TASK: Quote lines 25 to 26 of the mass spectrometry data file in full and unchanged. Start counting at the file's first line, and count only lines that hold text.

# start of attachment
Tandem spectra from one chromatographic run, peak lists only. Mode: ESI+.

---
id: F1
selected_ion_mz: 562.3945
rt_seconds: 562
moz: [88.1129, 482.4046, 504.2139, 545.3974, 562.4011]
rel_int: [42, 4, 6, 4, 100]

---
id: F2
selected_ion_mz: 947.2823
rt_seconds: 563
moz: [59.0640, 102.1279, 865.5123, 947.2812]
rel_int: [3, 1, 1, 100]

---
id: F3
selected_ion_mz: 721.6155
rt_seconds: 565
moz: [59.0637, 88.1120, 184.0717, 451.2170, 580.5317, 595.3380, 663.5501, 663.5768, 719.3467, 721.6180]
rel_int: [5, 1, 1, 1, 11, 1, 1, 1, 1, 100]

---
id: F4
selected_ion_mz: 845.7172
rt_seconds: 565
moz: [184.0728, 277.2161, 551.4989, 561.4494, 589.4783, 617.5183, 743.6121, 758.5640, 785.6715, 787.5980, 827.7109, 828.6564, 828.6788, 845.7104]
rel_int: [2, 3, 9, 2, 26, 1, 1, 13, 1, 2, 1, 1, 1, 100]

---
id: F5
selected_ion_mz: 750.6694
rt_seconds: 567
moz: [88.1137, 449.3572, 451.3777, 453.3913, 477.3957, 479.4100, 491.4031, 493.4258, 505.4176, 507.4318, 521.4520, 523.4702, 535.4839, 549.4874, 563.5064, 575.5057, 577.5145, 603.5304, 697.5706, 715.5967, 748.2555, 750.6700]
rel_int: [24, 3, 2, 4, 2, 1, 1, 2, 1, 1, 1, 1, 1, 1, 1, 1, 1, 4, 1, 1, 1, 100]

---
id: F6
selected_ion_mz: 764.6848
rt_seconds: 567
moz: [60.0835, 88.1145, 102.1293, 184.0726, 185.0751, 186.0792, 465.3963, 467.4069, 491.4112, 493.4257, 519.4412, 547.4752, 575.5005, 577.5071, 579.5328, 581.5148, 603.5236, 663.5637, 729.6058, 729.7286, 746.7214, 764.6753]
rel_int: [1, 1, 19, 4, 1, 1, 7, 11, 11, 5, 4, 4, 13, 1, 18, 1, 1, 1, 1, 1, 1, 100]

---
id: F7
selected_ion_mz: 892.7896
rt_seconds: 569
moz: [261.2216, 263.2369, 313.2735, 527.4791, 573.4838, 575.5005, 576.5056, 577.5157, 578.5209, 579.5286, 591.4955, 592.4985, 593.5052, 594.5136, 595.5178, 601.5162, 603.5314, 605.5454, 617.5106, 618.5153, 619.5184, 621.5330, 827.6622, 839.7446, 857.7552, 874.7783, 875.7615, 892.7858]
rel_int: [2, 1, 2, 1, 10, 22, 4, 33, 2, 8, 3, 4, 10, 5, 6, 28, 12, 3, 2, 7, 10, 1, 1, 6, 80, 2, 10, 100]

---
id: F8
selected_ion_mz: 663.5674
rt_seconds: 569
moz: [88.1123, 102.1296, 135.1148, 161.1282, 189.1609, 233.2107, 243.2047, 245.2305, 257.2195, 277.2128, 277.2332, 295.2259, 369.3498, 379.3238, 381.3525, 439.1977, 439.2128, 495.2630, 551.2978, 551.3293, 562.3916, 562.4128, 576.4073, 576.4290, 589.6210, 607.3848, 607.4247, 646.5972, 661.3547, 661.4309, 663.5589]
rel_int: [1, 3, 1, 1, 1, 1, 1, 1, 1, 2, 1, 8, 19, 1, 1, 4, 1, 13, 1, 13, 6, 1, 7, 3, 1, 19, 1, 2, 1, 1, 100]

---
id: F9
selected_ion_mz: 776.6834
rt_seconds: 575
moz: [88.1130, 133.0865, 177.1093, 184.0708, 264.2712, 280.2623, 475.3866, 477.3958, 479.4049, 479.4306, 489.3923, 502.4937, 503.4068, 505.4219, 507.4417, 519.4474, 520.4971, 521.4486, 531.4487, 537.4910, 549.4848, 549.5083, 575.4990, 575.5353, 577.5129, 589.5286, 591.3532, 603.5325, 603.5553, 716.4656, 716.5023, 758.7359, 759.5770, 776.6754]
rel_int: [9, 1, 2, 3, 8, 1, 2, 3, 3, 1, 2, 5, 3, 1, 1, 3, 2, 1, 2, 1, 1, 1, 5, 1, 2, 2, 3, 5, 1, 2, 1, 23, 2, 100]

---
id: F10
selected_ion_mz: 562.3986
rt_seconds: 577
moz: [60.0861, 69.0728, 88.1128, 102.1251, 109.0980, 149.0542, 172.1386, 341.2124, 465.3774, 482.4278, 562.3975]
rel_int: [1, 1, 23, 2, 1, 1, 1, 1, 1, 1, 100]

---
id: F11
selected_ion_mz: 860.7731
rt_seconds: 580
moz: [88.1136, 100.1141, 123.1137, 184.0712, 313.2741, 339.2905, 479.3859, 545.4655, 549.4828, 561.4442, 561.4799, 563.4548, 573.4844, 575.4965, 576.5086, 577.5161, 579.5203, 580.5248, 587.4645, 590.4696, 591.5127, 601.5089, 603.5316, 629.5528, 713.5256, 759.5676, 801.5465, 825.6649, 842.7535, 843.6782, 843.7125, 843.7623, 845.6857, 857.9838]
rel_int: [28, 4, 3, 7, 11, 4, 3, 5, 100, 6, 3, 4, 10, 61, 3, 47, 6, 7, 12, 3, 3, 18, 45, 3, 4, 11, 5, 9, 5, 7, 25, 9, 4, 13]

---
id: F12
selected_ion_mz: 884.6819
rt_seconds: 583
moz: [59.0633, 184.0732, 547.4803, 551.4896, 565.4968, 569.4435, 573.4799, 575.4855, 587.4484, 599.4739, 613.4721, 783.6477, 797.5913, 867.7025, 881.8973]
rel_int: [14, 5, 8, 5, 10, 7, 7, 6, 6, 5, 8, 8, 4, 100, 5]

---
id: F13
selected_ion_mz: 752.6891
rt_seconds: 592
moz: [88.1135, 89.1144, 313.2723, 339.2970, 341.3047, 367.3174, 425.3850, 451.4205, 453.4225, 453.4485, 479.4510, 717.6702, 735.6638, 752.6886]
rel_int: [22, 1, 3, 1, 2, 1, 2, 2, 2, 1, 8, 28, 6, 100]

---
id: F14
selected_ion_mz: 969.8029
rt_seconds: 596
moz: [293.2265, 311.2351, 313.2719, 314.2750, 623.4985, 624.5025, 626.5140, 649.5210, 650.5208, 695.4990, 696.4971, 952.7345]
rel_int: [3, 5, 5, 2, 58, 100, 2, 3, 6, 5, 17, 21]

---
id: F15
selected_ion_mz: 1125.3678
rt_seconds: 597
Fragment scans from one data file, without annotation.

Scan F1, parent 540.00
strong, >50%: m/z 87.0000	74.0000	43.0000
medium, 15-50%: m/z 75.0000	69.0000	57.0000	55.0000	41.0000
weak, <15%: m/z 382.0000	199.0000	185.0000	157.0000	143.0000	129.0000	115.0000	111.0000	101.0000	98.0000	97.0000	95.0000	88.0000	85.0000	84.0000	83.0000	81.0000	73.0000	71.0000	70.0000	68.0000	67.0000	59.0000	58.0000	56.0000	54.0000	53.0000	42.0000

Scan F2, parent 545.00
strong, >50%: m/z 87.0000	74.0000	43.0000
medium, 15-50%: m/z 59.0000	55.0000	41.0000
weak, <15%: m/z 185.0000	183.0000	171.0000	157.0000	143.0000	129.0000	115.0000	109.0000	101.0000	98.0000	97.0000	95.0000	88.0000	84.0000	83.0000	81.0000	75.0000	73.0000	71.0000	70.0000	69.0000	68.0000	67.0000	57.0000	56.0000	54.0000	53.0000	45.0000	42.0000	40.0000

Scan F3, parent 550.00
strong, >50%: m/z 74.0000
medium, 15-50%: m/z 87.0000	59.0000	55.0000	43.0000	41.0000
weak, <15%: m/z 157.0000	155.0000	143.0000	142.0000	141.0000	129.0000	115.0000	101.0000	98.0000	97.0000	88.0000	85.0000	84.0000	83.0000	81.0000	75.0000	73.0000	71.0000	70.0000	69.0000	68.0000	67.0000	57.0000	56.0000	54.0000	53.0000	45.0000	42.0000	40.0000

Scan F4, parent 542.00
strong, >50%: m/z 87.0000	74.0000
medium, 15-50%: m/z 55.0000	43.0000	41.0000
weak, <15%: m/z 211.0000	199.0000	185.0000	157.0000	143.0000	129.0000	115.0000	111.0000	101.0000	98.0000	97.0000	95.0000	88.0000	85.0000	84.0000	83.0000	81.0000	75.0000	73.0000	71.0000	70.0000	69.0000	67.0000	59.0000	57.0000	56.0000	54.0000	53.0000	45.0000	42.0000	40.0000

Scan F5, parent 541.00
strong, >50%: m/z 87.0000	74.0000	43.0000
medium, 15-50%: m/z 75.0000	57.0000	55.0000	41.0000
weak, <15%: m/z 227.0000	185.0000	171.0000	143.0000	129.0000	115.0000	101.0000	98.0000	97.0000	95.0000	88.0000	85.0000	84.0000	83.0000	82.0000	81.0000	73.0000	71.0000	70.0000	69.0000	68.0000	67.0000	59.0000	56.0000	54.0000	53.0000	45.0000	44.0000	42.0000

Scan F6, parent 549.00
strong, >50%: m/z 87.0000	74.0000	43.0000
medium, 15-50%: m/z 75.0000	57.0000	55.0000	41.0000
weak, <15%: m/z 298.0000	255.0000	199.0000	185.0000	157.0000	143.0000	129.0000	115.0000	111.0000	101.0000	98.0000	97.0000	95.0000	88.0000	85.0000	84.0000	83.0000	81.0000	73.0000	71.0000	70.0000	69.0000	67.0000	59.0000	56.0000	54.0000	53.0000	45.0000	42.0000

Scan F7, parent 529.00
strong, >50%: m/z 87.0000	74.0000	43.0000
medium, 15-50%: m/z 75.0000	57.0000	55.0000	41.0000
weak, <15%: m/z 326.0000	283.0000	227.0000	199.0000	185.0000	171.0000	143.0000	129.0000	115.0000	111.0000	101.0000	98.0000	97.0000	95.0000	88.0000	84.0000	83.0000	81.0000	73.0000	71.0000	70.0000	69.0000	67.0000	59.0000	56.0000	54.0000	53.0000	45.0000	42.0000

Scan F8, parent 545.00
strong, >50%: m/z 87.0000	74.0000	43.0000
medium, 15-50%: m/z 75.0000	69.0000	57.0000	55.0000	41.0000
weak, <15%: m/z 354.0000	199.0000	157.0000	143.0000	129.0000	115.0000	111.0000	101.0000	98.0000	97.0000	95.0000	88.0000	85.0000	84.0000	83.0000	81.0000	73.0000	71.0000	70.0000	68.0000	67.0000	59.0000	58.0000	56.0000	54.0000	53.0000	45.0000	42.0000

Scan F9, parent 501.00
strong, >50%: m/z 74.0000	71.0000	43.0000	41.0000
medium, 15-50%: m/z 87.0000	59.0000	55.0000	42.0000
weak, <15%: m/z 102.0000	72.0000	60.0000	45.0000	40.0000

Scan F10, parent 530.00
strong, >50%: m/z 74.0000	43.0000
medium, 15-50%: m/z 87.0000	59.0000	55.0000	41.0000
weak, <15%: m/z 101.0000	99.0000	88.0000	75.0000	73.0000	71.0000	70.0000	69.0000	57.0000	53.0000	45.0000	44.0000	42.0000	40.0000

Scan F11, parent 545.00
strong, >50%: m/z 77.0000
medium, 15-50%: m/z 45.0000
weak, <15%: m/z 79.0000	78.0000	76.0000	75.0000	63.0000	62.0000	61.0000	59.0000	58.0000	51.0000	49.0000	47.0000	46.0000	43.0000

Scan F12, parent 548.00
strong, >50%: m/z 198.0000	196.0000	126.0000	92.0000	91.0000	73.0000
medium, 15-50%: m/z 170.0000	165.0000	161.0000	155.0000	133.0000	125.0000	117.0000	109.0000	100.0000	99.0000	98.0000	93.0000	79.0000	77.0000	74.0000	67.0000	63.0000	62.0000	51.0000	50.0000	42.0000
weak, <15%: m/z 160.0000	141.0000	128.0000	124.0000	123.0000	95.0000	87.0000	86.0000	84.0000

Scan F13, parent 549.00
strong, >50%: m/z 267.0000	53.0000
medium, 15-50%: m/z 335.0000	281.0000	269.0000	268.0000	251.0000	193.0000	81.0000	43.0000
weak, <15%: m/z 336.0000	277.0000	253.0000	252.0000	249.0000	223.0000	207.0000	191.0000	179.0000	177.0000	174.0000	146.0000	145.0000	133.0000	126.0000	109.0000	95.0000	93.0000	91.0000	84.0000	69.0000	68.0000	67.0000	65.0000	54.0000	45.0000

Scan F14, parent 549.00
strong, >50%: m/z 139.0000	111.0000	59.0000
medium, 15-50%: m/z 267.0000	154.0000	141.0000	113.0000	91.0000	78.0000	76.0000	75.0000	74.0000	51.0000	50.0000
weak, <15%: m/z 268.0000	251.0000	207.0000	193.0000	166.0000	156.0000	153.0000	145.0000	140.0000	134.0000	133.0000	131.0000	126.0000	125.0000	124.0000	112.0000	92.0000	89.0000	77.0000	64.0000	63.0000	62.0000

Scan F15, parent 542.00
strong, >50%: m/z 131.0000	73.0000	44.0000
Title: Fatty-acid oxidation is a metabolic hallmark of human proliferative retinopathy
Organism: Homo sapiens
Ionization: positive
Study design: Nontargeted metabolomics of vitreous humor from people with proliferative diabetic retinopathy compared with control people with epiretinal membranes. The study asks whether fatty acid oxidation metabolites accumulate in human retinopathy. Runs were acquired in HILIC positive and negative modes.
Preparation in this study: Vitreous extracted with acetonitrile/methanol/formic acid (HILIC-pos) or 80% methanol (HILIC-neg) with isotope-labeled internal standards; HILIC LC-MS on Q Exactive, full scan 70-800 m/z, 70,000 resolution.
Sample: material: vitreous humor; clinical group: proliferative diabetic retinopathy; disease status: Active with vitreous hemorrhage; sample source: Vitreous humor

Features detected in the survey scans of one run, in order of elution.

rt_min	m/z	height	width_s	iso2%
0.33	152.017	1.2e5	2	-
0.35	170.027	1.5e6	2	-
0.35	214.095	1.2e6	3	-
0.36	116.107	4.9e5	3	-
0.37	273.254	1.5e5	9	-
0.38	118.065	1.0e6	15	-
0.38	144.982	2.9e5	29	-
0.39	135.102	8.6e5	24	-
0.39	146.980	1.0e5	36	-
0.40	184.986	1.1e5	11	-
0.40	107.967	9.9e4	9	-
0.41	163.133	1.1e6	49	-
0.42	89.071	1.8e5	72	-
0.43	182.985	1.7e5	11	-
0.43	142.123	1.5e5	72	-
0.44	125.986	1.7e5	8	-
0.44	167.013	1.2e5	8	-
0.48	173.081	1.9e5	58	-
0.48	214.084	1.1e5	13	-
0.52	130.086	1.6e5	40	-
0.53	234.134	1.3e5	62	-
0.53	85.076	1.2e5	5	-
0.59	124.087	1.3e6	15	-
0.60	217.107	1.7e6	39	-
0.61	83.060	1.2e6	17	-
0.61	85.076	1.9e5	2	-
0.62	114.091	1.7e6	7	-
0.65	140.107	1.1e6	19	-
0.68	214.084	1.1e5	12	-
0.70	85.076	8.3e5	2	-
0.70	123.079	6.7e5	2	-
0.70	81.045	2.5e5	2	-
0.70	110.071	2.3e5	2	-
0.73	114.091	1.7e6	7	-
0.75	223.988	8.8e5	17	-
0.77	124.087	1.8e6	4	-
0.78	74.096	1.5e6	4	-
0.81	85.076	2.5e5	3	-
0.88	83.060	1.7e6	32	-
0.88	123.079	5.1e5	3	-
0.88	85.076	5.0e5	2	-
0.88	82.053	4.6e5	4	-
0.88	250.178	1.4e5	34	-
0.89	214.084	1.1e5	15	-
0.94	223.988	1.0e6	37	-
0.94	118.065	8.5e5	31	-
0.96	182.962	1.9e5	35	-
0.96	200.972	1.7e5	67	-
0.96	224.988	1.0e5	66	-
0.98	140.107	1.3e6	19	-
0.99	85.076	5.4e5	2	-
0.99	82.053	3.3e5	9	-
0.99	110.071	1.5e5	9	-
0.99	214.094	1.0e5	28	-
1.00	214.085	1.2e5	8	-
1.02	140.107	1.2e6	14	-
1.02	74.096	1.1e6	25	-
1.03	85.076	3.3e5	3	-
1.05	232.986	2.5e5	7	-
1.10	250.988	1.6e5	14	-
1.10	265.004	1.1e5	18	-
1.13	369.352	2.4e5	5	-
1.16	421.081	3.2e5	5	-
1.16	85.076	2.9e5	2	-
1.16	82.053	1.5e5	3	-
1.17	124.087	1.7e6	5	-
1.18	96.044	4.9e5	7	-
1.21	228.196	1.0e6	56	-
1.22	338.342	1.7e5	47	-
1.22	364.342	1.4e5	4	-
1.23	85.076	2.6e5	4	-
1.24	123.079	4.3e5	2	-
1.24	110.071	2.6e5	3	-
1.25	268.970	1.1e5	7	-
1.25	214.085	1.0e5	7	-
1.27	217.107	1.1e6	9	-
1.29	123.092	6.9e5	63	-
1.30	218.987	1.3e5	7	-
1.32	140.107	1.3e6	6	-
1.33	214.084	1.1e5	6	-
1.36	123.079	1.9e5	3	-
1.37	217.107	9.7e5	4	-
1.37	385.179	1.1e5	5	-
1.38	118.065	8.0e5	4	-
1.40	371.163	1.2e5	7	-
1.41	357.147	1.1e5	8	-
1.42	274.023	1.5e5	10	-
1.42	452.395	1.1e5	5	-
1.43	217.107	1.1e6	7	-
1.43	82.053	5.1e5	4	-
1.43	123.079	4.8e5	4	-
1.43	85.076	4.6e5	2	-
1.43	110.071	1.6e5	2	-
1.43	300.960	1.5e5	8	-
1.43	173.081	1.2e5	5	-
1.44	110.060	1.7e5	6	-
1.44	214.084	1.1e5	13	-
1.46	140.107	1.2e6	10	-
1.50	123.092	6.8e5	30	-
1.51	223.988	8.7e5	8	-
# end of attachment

rel_int: [2, 3, 9, 2, 26, 1, 1, 13, 1, 2, 1, 1, 1, 100]

---